What most impressed me was how quick of a trigger Jabari had on the catch-and-shoot. He would receive a pass out of the post or a cross-court pass in the corner and would instantly let it fly, shooting easily over his defender’s reach. This trait stood out and was very Klay Thompson-esque. In the second half, Jabari hit a pull-up triple in transition (his fourth) that was very enticing, then absolutely slayed those of us in the RocketsWatch room when he took two long strides back from the free throw line to drain another triple.
At that point, it was official — the rookie was clowning the Spurs. I can’t tell you how thrilled I am that the Rockets drafted Jabari. This man is going to fit like a glove and will be a ridiculous two-way weapon for the Rockets long term.
Defense. They’re actually playing it. It’s true.
I don’t need to repeat that the Rockets were dead last in defense last year, but… the Rockets were dead last in defense last year. Although, maybe I need to turn that frown upside down.
Sunday, however, was a different animal and you could tell immediately. The Rockets were hustling, moving quickly on rotations and closeouts.
“It’s the defense, obviously, that we’ve been concentrating on,” said Stephen Silas. “Our help was good tonight. Our multiple efforts were really good… I’m super encouraged by our intensity on the defensive end.”
Jabari was a big part of that. He made some clear mistakes, sure — I’m not going to say he was perfect — but he seemed to set the tone. Still, it’s not just Jabari — it’s clear to me the mindset of this team is in stark contrast to what we’ve seen the past two seasons. Maybe it’s the Jabari Effect or maybe Lionel Hollins is making his presence felt, but this does not look like the 2021-22 Rockets on this side of the ball.
Tari Eason is pretty much plug-and-play
I had my doubts that Tari Eason would get a ton of run in this game, but Silas played him early (note: Jae’Sean Tate sat this game out). Without having any clear plays run for him, Tari fought and scrapped for 21 points and 10 rebounds (six offensive!) in just 21 minutes. He hit 9-13 from the floor.
“My mentality never changes,” said Eason. “I’m always going to be in the right spot, get after it defensively and be one of the hardest playing dudes on the court. I think that translates at any level and I’m just going to continue to do that.”
He plays like his hair is on fire and has tremendous potential as a two-way demon. Throw him out there when things get stagnant and he’s going to make things happen.
I’ve felt that the Rockets will likely bring Tari along slowly until they figure out what the long-term solution is for guys like KJ Martin, but Operation Patience isn’t going to work if he keeps putting up lines like this. You can’t keep him to the bench or send him to the G-League.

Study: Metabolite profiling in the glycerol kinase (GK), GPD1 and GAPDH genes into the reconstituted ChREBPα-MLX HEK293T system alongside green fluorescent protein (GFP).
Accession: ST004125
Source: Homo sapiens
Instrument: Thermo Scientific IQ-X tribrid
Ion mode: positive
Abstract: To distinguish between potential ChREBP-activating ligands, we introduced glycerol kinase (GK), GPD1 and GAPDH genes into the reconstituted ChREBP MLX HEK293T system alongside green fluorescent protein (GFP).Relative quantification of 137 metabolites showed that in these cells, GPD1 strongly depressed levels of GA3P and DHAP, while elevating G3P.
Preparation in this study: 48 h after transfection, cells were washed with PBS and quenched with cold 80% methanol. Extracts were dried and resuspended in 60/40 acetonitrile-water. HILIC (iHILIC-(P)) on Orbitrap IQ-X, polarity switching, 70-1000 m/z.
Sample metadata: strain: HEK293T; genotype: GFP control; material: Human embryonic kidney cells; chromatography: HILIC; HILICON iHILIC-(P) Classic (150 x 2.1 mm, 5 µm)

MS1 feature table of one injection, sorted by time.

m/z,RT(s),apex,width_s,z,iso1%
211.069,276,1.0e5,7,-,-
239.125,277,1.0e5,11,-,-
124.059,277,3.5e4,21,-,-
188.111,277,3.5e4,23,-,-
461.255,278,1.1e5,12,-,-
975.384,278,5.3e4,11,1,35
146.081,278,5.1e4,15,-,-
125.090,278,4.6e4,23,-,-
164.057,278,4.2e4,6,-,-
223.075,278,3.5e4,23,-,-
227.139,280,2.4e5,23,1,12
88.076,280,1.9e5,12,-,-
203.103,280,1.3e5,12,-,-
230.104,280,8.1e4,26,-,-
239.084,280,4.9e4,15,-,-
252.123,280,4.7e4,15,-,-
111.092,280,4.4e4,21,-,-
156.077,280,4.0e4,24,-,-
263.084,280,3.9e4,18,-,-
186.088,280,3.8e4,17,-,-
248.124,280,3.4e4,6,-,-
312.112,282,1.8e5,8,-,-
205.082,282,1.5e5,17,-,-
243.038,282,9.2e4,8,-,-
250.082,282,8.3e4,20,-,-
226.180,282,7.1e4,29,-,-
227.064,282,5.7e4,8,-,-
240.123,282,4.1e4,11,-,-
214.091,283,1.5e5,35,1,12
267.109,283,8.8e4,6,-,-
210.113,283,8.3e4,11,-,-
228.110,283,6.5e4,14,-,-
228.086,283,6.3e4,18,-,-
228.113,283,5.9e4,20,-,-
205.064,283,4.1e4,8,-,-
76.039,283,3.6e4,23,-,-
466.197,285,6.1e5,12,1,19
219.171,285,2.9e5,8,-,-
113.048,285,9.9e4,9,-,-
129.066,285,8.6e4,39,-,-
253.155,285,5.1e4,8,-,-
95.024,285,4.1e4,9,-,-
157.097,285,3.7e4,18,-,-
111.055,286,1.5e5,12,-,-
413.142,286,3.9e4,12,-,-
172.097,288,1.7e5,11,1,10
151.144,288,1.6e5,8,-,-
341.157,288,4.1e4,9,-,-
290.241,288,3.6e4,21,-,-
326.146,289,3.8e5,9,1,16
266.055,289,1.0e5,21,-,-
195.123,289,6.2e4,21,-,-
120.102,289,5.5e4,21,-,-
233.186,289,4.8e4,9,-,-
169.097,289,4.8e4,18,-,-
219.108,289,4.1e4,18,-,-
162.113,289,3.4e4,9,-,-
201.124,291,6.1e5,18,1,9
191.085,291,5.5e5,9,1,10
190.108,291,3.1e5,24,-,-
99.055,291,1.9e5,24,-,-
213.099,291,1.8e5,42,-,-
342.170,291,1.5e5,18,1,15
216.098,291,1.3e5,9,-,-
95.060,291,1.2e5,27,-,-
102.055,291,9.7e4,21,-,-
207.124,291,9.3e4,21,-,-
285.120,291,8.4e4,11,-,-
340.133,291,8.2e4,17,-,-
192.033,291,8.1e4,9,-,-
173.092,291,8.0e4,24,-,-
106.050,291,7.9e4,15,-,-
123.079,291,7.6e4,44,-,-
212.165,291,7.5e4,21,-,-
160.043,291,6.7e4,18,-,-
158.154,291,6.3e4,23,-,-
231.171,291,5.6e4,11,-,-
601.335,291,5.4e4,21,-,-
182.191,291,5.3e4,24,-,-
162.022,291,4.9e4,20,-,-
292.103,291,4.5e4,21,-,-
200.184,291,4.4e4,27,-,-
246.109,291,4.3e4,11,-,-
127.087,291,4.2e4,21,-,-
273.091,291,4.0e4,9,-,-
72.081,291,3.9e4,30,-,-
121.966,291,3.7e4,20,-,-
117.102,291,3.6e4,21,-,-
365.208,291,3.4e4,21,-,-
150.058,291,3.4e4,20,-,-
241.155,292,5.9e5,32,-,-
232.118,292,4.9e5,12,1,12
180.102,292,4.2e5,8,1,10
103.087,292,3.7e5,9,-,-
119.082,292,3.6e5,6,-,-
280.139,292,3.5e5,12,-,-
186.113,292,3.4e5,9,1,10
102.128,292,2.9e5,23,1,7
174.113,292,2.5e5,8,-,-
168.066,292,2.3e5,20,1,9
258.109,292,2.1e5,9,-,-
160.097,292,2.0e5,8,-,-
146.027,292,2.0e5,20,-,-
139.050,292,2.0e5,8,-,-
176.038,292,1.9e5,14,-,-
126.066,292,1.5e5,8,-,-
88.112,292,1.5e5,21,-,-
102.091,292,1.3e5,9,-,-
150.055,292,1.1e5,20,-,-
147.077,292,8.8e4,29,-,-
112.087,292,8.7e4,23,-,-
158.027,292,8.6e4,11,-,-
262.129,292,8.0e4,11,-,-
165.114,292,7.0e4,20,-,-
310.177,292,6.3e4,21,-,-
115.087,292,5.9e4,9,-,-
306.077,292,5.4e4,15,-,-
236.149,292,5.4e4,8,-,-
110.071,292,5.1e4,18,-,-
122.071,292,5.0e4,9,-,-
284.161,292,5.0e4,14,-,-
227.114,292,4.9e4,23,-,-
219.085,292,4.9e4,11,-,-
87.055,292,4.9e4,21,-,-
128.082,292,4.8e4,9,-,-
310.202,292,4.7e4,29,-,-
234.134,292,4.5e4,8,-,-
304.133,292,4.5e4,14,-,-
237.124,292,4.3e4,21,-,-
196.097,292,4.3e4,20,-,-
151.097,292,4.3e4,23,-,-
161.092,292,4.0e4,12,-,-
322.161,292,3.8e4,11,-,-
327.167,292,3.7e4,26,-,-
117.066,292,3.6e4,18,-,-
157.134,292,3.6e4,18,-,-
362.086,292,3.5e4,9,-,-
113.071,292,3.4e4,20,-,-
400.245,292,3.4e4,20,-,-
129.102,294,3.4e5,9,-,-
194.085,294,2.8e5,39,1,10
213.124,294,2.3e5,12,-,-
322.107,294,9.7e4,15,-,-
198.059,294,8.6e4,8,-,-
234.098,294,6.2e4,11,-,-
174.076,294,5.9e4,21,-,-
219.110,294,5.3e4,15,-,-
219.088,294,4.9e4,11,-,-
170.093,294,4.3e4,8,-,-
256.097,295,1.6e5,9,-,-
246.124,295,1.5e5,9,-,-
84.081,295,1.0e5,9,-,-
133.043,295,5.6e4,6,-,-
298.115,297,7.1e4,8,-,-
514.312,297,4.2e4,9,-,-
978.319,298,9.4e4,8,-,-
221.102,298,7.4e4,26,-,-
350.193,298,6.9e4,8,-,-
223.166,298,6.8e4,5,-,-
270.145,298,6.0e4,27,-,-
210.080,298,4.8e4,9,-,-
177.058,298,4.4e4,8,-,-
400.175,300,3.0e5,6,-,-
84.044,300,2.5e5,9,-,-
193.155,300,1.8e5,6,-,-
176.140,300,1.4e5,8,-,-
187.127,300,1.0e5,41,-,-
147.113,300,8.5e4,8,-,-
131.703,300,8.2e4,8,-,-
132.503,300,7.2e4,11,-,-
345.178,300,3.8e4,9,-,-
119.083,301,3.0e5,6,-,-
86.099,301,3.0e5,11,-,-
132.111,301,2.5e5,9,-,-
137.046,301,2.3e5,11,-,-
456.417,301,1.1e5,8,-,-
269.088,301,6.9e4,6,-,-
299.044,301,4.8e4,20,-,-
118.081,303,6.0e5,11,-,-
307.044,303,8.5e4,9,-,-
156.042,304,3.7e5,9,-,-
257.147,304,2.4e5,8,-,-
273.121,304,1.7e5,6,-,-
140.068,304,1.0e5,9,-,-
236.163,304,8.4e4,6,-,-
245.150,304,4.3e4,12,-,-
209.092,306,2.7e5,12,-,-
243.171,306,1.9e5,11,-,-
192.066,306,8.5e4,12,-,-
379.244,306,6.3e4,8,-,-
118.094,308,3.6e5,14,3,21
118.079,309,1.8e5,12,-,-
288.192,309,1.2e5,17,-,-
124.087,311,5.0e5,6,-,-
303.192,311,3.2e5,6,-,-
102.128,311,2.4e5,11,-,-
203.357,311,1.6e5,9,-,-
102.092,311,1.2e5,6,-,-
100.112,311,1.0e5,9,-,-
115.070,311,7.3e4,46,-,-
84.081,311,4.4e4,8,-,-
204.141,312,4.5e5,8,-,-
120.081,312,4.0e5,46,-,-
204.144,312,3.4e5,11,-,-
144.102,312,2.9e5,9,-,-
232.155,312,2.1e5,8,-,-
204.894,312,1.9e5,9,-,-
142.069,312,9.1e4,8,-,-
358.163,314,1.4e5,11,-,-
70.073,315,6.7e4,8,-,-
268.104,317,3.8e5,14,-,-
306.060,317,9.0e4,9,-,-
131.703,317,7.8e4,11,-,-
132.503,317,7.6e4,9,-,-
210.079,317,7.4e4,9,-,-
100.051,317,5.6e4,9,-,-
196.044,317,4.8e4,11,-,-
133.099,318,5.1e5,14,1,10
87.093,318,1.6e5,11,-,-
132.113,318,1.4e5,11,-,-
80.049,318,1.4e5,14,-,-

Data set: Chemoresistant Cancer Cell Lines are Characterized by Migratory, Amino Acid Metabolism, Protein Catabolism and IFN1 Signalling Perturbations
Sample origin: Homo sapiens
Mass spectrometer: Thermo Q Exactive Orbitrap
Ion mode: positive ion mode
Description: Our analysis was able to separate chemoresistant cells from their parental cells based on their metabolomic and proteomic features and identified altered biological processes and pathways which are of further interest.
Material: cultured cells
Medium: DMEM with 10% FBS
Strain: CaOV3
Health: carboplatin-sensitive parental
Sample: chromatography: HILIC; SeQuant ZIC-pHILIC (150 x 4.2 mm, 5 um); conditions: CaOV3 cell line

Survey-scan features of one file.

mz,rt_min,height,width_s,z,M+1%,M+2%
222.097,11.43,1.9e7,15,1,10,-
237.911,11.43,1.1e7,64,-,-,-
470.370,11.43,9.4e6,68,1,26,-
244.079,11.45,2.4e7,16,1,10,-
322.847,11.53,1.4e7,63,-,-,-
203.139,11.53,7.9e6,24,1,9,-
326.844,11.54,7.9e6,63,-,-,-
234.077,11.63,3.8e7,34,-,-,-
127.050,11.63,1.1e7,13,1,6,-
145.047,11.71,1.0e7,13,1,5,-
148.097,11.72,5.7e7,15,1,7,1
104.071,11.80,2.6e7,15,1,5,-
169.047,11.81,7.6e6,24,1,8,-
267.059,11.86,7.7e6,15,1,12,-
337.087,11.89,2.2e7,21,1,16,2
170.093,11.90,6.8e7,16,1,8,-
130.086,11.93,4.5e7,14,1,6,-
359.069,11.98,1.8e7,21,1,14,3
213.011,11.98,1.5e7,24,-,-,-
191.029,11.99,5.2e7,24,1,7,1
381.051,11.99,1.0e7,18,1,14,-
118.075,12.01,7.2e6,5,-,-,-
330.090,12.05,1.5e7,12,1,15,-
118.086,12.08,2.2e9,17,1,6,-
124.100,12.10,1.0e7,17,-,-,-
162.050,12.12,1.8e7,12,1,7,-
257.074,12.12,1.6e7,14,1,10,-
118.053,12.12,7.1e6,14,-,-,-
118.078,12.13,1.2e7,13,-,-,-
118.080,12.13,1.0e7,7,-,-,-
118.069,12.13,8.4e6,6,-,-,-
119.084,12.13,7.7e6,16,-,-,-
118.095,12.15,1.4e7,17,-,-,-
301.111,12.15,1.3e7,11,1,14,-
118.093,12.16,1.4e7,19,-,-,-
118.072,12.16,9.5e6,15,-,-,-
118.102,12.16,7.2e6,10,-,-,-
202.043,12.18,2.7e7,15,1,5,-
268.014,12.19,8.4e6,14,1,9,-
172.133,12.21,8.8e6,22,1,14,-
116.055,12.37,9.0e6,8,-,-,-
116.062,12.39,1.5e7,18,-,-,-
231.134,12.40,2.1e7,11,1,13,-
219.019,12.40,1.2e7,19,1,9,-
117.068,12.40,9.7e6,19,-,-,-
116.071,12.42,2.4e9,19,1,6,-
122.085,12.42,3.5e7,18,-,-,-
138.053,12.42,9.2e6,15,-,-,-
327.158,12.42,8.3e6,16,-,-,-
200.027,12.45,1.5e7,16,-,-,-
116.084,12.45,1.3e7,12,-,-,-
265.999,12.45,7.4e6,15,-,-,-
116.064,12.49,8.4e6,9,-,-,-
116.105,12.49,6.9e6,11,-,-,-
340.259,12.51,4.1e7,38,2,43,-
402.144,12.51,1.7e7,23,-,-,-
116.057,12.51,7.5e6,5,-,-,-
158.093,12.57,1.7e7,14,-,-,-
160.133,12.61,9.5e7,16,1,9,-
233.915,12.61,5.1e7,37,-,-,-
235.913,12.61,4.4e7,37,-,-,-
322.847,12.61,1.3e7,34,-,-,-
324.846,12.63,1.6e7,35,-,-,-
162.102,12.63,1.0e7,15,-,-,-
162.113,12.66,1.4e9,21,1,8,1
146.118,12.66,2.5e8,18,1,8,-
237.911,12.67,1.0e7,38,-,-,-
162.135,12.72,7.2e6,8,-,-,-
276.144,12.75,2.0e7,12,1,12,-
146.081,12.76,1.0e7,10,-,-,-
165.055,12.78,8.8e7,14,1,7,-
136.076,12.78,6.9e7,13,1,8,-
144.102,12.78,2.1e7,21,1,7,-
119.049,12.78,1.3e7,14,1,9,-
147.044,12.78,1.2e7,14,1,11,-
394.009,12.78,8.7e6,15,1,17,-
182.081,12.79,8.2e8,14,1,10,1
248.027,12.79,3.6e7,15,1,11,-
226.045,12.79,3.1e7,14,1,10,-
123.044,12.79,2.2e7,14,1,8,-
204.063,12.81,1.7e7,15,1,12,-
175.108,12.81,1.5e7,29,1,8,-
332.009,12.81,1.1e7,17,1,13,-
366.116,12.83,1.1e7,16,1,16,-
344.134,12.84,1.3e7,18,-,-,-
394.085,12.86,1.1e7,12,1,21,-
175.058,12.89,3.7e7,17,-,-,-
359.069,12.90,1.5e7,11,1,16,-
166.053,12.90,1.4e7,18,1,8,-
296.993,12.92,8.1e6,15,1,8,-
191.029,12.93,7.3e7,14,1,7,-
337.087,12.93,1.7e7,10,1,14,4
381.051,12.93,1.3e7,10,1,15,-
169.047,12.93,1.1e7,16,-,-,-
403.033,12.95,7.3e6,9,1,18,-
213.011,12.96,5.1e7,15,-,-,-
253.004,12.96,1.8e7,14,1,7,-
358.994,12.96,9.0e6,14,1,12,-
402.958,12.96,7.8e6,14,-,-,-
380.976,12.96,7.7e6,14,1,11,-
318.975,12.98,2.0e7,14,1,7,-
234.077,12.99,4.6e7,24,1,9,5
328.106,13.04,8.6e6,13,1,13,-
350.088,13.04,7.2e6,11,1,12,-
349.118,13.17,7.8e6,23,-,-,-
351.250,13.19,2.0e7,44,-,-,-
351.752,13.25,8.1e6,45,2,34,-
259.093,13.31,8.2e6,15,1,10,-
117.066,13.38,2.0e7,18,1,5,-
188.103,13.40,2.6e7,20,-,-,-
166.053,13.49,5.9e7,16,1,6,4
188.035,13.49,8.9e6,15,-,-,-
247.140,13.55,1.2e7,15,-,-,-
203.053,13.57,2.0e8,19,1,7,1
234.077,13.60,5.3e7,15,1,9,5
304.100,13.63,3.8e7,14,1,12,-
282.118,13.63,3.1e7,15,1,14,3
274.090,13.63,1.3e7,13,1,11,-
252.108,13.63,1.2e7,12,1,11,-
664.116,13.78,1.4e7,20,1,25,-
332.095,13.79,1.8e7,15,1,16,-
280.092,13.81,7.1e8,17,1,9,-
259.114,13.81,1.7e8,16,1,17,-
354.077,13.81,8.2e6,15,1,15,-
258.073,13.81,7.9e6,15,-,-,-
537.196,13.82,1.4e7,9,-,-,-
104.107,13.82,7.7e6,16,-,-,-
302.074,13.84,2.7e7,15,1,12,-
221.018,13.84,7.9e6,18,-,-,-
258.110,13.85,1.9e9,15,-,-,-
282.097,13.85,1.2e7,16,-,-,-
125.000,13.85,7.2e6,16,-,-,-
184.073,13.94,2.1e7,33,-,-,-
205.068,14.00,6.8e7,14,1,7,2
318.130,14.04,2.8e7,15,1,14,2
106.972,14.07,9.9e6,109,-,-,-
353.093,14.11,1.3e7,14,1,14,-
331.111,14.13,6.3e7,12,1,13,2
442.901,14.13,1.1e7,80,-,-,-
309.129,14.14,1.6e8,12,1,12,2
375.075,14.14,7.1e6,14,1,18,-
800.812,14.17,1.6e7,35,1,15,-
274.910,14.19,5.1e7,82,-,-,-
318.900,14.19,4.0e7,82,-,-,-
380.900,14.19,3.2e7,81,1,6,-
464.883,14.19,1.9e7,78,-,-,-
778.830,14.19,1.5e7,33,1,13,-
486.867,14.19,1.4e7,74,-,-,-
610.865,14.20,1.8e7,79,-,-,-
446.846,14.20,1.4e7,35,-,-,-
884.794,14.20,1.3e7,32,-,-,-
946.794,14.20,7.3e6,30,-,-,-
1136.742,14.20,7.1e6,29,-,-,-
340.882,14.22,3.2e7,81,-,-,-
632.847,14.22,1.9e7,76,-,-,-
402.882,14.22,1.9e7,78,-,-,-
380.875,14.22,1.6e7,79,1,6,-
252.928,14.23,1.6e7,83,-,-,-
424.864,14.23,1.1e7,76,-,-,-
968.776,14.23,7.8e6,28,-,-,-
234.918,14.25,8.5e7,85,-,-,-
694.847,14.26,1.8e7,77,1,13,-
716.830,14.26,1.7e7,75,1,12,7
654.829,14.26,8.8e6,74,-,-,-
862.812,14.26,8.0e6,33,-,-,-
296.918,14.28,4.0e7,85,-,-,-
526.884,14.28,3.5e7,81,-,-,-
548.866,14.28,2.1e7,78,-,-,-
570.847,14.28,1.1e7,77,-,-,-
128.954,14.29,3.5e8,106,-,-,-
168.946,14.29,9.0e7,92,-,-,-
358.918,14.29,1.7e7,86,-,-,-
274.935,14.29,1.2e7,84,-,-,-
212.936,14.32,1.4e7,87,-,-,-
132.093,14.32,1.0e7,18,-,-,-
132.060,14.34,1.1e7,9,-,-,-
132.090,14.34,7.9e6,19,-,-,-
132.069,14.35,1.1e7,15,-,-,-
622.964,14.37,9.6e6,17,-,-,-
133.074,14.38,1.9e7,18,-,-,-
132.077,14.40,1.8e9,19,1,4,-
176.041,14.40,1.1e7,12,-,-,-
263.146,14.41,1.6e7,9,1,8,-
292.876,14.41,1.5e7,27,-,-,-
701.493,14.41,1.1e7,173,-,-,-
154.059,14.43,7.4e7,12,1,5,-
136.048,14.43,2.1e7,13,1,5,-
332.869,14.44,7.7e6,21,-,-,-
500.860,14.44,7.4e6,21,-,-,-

Is Bruno Fernando the backup center?
It sure seems that way. After news broke that the Rockets had signed Fernando to a four-year, nearly $11 million deal, Bruno was the first big off the bench, subbing in for Alperen Sengun.
I’ll be honest — this really surprised me. I expected that Usman Garuba would have the clear inside track to the spot. Fernando also seemed like a good bet to be on a two-way contract, but now with this new deal, Fernando is going to be on the 15-man roster and barring a trade, someone has to be cut (Boban? Favors?) that isn’t expected to be.
But Fernando, who sources say has been terrific in camp, showed why he got that contract, finishing 3-3 from the field and was a +18 in just 11 minutes. He was very effective on rolls, capping a pair of alleyoop passes from Kevin Porter Jr. I would be lying if I said I saw this coming, but it’s a welcome development.
It’s only one preseason game, but we still can draw a lot from how Silas sees the rotation.
Bruno looking like a good bet for the backup center role was not the only surprise. KJ Martin and Daishen Nix, along with Bruno, were the first subs of the night. That indicates what we expected, that Nix is in the lead for the backup PG spot over TyTy Washington, who I would guess will run the show with the RGV Vipers early on. I like TyTy as the better bet for this spot long term, but right now the job appears to be Nix’s to lose.
But KJ is a little surprising, given he reportedly wanted out this past offseason with the Rockets slated to bring in a couple bigger prospects (Jabari and Tari) at his position.
Garrison Mathews played only five minutes. The prediction many have made that Silas would play him 15+ minutes this year is not looking so hot.